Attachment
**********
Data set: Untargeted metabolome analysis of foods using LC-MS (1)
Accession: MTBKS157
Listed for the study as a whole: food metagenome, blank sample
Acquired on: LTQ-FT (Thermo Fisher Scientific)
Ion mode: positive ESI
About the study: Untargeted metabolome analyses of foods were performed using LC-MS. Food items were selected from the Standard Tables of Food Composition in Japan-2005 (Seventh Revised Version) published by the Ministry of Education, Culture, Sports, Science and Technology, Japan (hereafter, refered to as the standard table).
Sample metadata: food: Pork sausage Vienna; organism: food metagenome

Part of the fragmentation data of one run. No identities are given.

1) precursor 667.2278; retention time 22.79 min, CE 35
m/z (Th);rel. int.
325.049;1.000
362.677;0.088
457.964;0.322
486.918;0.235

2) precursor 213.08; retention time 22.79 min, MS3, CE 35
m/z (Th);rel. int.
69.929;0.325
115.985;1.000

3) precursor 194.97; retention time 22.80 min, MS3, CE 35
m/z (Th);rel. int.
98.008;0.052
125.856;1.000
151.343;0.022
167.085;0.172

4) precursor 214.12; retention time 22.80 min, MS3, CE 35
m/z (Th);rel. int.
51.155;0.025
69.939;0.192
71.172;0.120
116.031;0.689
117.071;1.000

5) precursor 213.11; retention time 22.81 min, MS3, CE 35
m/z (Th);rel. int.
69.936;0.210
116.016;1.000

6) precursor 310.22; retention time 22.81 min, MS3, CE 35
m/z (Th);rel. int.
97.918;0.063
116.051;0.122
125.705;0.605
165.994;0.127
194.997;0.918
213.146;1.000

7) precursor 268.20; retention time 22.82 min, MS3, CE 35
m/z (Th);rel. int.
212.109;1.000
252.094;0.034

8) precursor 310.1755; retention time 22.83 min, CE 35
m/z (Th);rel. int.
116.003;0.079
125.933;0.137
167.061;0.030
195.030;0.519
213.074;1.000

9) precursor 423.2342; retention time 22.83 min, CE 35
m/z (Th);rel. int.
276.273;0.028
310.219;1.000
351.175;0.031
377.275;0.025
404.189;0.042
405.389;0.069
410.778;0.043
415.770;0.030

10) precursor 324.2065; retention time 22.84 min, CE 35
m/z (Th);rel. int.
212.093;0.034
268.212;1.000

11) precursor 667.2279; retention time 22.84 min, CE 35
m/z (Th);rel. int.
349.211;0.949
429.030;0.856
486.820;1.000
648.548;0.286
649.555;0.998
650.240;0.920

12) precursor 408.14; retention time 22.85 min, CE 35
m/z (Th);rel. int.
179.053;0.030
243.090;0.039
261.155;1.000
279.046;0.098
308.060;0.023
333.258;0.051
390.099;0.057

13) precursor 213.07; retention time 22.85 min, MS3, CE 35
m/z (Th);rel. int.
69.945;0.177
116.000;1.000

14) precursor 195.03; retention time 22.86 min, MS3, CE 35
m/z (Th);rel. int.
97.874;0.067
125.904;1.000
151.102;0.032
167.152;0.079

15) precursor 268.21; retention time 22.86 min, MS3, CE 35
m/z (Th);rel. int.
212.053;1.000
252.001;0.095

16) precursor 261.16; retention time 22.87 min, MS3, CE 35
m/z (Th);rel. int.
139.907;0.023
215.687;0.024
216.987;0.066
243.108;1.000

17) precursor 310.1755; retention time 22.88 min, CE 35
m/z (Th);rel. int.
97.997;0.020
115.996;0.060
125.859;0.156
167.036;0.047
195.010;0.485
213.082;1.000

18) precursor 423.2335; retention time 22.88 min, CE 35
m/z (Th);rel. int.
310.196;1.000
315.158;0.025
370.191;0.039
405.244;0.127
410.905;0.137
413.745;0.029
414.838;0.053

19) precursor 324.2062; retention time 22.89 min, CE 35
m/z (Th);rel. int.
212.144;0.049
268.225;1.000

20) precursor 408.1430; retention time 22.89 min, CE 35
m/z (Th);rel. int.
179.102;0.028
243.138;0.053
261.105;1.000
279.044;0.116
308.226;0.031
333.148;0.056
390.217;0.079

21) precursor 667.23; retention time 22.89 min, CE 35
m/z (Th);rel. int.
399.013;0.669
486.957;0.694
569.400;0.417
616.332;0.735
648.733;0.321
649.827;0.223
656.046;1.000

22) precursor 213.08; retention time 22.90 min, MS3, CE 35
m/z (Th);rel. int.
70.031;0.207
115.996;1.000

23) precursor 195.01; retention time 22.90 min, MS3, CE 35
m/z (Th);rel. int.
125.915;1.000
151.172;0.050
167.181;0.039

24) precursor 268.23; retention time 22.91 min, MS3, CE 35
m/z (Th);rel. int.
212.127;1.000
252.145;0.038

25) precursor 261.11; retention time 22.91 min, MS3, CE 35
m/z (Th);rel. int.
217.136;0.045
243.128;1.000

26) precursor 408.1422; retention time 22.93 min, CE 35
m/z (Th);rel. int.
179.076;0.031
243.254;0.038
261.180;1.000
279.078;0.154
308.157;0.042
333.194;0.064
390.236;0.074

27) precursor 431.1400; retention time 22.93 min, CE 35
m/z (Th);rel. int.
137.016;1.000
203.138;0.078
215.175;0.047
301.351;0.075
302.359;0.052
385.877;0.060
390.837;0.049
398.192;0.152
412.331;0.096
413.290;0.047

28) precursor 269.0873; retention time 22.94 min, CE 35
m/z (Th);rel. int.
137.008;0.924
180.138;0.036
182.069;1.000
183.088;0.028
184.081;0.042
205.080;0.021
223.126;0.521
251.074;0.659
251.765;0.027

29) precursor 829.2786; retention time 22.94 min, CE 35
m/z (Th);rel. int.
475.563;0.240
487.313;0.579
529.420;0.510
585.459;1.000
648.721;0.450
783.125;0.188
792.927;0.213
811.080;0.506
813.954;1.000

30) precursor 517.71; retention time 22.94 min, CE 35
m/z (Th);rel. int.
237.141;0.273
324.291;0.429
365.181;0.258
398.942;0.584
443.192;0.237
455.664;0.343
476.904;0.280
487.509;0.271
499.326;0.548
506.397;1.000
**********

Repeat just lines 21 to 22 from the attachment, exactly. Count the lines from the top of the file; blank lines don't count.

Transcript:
98.008;0.052
125.856;1.000